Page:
The Simplicity of Happiness

We are back at hotel orientental; back to our phones, our computers, and the rest of our materialistic pleasures. It’s really quite strange, actually. A day or so ago we were surrounded by kids who had never seen an iPhone, people who held no value to currency, and trees as thick as ten humans. I currently sit on a cushioned bed and type on a computer. I was blogger over the three days we spent in the village of Torewa, so I obviously wasn’t able to write. Now I will, and I would like to reflect upon those three days.

I had never seen a hut that was actively being inhabited, let alone a hut covered in carnivorous ants, or shoeless kids who would walk over such ants and ground growth. They must have thought us rather silly, squirming at the sight of ants we had to walk around in our hiking shoes, yet their three year old selves, wearing no shoes, just walked right over them with no emotion.

The first day, the group was unloading the water filters, while I took pictures of them (since I have back issues and couldn’t lift) a couple kids came up to me and stared at me. I wondered why, and then I realized they were staring at my camera. I showed them how it worked, and then they started taking pictures. I then showed them my iphone and the apps I had. I showed one of them ‘bald booth’ which is an app that shows you what you would look like bald. They were all cracking up. When I did it to one of the kids, and he touched the top of his head to make sure his hair was still there.

The next day while writing in my journal, I noticed I was surrounded by kids, they were just watching me write. I told them I was writing in English, and they told me they couldn’t read English. I then offered my journal to them so they could draw. A seven year old drew a house, but it was 3D and strangely accurate. These kids drew amazing pictures; I was very surprised, which I feel guilty for being.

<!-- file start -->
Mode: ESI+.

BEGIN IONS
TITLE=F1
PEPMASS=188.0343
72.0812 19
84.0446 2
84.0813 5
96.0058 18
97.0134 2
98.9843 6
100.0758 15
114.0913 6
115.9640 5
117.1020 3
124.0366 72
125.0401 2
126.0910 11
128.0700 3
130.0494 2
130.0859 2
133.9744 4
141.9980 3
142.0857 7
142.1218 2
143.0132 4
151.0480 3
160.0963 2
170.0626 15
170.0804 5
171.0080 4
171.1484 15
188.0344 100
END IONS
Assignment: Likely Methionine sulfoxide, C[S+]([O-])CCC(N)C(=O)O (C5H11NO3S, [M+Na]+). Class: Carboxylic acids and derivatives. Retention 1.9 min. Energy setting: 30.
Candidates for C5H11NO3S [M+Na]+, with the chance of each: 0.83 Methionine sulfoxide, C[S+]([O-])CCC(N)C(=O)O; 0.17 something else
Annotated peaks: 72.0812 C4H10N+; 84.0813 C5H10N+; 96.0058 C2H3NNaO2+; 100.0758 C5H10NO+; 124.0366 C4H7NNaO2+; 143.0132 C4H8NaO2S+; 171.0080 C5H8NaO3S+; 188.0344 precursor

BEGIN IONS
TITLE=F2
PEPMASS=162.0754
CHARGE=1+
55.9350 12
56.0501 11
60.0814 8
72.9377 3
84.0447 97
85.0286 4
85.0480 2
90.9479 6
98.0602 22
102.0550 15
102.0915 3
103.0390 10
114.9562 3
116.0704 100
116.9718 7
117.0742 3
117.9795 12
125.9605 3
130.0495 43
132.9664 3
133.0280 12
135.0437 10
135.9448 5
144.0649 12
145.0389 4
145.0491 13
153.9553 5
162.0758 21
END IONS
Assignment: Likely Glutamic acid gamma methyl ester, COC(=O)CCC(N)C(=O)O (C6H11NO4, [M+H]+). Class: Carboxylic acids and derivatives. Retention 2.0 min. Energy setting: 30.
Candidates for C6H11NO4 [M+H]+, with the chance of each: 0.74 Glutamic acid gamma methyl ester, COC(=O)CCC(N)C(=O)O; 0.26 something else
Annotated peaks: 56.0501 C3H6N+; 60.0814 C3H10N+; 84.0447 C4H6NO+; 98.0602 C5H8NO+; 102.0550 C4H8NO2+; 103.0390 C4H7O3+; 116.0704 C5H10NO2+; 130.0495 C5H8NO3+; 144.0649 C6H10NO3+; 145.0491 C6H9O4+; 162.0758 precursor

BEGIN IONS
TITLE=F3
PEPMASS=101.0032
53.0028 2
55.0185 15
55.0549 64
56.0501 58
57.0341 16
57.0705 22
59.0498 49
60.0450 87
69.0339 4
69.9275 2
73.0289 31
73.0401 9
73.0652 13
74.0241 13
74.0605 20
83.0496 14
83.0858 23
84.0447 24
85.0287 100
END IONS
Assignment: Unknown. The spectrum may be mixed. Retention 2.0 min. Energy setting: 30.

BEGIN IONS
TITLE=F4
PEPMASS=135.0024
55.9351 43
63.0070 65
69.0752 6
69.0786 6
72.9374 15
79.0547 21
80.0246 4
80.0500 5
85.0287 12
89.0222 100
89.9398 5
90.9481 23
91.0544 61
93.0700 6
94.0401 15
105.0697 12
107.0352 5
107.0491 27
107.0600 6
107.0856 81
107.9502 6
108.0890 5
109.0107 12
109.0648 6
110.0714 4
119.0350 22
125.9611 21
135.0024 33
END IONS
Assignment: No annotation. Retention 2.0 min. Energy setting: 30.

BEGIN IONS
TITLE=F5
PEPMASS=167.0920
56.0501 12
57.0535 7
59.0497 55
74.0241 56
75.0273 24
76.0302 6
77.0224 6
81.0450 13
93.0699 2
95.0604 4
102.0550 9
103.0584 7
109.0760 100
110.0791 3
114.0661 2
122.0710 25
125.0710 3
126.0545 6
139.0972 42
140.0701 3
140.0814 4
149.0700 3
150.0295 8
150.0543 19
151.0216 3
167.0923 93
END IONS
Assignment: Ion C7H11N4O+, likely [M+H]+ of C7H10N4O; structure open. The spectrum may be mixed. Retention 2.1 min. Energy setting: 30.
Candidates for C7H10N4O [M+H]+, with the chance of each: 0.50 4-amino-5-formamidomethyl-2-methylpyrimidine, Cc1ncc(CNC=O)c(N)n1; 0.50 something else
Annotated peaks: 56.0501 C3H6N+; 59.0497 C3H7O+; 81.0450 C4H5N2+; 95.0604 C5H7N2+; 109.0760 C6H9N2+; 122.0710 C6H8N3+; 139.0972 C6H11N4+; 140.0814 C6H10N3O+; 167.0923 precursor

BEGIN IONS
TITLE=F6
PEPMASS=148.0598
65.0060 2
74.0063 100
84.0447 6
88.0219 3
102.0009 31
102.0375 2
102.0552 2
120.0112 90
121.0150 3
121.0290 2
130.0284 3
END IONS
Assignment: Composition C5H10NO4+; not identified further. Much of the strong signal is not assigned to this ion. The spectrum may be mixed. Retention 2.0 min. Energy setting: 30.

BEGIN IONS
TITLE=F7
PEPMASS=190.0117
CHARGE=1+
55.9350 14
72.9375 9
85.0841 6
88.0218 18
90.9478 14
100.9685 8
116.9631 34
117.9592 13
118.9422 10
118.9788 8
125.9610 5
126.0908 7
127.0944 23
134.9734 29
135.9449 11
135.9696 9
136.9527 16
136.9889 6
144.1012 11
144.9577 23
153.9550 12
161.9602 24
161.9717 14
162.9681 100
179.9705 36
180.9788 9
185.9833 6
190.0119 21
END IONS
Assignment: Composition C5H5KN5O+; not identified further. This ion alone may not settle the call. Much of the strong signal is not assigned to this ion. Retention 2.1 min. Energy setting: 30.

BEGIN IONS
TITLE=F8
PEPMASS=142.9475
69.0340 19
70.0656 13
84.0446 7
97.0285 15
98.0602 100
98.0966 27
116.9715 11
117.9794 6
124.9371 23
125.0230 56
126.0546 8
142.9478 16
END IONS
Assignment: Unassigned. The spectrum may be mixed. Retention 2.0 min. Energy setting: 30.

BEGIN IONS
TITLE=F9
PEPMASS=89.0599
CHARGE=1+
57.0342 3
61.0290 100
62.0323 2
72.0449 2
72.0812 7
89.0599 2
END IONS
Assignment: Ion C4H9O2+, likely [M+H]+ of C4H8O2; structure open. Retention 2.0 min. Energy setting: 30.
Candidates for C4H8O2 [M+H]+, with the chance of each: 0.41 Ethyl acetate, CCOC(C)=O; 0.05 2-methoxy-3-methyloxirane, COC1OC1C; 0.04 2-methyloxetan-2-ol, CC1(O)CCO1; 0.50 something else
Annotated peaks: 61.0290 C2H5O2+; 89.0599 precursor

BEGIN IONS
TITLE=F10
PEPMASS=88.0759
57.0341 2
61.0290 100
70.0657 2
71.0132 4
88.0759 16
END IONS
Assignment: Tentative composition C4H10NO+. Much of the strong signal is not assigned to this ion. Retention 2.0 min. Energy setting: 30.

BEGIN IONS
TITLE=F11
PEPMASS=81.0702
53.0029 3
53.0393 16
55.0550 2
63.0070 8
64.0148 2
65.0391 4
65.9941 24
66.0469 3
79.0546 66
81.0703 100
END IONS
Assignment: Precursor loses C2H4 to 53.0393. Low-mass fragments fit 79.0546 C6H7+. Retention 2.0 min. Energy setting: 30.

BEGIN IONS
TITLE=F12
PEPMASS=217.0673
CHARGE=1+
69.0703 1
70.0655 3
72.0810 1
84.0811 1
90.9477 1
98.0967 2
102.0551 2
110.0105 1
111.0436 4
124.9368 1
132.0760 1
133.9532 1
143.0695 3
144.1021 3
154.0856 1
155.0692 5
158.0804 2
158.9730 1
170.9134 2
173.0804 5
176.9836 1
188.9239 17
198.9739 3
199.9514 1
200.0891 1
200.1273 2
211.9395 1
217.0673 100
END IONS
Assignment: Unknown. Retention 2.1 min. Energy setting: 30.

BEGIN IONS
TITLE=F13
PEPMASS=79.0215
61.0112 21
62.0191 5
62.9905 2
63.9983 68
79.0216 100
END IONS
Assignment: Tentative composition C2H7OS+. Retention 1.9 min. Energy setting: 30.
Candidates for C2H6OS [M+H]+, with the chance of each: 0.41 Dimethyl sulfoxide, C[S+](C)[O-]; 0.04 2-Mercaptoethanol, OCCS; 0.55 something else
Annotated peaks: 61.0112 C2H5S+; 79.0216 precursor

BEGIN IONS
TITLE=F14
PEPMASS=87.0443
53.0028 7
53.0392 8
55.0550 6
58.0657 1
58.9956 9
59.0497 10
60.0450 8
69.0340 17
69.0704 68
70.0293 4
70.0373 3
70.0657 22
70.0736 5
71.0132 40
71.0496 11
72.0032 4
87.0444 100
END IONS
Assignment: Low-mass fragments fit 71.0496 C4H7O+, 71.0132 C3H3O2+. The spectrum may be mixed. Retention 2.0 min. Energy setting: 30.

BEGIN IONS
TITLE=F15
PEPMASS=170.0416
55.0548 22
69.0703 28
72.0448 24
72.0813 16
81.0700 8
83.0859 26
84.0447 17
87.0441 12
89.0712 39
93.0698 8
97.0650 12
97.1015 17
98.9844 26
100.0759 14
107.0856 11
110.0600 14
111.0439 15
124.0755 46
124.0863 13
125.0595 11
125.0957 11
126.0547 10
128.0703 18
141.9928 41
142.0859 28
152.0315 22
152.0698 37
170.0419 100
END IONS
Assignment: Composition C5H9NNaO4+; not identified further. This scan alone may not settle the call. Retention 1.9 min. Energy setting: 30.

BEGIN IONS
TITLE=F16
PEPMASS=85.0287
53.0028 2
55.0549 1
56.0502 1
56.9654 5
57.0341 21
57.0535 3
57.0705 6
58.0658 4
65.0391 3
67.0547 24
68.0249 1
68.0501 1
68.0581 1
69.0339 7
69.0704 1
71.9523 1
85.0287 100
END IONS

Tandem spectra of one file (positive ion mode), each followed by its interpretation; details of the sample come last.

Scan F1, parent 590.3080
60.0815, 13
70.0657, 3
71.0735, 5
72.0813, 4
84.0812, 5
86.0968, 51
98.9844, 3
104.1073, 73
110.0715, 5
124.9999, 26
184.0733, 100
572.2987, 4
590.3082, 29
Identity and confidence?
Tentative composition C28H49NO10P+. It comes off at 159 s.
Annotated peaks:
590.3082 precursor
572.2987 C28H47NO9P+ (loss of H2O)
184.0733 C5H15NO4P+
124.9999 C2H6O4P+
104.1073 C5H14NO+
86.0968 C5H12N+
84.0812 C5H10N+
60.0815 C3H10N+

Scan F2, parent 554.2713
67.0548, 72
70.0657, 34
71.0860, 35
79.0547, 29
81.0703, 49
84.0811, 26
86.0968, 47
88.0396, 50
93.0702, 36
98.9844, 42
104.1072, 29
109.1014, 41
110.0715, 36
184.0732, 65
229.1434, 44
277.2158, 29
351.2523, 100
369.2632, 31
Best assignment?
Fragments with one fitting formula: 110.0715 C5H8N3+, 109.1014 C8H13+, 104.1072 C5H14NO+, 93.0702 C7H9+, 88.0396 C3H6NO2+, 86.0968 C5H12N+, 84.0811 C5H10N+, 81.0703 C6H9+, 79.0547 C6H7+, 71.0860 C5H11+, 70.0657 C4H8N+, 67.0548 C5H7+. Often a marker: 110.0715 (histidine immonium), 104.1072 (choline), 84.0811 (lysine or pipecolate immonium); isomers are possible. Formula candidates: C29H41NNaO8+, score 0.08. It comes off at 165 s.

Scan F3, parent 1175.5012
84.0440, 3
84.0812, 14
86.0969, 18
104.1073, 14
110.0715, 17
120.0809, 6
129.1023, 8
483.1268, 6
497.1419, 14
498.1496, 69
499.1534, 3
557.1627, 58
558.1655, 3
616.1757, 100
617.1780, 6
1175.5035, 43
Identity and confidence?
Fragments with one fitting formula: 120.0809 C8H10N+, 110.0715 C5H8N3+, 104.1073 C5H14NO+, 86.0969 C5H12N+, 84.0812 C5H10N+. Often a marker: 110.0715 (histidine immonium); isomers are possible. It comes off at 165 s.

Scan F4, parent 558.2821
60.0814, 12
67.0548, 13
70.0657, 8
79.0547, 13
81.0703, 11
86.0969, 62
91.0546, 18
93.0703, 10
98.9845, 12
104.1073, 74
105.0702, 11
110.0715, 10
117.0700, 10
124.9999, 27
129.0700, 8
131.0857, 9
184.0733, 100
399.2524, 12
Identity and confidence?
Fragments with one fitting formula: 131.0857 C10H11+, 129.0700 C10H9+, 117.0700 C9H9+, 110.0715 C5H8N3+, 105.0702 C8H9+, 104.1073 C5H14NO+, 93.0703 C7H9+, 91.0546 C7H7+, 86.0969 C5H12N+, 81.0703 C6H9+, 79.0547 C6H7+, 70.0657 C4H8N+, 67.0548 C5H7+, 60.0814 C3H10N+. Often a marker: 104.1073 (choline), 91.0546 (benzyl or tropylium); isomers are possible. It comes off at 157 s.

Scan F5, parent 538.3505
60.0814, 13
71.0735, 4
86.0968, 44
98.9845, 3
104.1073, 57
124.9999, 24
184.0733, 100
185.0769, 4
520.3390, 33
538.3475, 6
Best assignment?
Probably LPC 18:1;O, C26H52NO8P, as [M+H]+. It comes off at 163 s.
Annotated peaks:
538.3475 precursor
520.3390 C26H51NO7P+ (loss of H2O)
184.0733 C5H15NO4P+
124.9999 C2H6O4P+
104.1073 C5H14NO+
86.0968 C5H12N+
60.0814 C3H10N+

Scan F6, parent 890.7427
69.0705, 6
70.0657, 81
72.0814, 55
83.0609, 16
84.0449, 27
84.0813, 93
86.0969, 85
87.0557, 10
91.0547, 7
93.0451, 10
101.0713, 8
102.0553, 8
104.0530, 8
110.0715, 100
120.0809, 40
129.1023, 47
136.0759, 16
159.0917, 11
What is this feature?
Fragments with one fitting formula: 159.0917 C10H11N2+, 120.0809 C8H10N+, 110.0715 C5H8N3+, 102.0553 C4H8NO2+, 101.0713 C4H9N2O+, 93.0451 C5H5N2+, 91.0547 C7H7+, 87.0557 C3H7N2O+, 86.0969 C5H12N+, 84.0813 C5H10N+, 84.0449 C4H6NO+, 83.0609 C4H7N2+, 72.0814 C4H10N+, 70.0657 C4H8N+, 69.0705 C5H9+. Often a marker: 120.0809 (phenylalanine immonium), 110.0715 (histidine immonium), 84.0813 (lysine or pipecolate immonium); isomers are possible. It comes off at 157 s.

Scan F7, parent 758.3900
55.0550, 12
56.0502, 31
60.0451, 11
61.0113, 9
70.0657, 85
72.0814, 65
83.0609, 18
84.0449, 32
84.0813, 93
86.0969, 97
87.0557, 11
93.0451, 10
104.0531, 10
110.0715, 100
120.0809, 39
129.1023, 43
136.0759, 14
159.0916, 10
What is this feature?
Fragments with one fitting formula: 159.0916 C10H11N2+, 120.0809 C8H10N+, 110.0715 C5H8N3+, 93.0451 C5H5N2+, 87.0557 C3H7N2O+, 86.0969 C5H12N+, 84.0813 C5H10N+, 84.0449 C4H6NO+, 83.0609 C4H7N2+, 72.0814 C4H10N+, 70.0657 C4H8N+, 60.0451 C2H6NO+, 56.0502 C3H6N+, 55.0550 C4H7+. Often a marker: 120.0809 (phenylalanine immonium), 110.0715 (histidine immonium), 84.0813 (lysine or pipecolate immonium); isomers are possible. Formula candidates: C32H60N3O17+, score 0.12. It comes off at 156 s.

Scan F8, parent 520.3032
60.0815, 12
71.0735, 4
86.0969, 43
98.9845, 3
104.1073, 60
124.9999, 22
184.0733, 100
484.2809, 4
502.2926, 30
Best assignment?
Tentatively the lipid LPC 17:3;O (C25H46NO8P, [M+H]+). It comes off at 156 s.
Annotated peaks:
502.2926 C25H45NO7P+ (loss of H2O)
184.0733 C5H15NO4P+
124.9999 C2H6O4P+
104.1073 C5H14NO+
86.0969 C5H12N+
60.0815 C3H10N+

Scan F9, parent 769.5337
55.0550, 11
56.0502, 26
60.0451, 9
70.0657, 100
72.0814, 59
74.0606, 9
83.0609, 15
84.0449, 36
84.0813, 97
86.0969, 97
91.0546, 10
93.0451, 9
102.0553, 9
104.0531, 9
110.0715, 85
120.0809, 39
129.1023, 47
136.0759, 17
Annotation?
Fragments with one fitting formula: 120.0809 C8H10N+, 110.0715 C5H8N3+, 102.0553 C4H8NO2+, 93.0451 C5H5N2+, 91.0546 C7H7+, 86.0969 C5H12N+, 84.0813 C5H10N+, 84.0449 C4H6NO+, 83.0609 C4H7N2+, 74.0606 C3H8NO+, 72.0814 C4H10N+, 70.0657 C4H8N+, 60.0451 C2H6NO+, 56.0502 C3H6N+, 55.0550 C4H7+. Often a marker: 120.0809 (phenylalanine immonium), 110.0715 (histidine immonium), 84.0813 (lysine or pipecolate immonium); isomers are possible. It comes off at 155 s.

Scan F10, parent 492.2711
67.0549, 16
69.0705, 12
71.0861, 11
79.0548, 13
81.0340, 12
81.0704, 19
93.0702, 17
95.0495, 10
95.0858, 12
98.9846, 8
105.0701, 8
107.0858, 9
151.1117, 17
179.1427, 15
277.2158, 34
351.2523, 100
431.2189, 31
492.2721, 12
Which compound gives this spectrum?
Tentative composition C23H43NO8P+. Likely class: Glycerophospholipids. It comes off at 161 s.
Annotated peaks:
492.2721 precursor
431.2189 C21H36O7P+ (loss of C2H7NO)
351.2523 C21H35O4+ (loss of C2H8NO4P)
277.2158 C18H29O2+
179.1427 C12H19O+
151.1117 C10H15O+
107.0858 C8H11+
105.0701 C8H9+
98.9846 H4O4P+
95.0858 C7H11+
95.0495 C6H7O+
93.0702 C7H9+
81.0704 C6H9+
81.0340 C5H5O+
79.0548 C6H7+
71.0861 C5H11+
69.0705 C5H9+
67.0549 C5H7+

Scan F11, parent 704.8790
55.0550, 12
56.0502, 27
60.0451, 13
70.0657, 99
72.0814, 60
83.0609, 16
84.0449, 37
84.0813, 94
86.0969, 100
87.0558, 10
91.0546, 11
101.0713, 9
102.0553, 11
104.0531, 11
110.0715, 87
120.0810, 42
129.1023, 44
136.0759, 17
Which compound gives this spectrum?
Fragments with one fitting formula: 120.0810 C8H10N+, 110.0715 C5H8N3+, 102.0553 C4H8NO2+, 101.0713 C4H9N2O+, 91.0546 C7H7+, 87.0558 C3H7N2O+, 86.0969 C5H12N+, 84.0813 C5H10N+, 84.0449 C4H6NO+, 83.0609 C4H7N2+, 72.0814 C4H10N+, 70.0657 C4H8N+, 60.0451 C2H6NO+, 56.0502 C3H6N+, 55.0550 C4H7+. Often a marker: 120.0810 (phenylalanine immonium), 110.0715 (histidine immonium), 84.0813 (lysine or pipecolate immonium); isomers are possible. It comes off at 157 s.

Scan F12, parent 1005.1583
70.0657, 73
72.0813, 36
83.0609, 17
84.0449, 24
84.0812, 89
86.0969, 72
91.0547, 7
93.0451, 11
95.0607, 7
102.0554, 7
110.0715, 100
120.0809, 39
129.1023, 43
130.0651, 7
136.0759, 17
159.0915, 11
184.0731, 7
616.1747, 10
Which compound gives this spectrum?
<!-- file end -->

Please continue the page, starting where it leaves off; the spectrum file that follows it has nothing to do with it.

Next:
I brought an airplane pillow along with me; one of the kids saw it and I told him it was for a person’s head to lie on at night while they slept. He nodded mulling over the thought. I then realized that he didn’t know what a pillow was. Their beds were not made of mattress; they were made of wood, resembling tables. When I left I gave that kid my pillow and told him to share it. As I walked away from him for the last time, a couple minutes later, I glanced back at him and he was illustrating to the kids around him how to use it, putting his head down on it.

In a sense their sheltered lifestyle made me feel bad for them, almost pity them. Then I realized their lack of technology did not dictate how happy they were. They understood the simplicity of happiness, which is now-a-days very rare. Us foreigners looking in feel like we must save them in a sense, many of our group members were very distraught by what we had seen. But that is because we are on a different level of needs. We our accustomed to our easy lifestyles, but these people don’t know any different therefore they don’t miss what they don’t have. Most Americans become happy by receiving and consuming, and living very technologically developed lives. We are on the 50th floor of needs to satisfy us, so when we see people that are on the first floor we can’t possibly comprehend that they are satisfied. The kids and people in Torewa were grateful just to have clean water, whereas most Americans think it the norm. These kids became enthralled with just being able to draw pictures. They are satisfied easier, compared to us. We are on different floors. A floor that understands the simplicity of happiness, and a floor driven by the complexity of happiness.

The people of Tarawa sleep on beds made of wood, I currently sit on a cushioned bed typing on a computer, and that, that, says a lot.

Remember the simplicity of happiness.
-Anne Lewis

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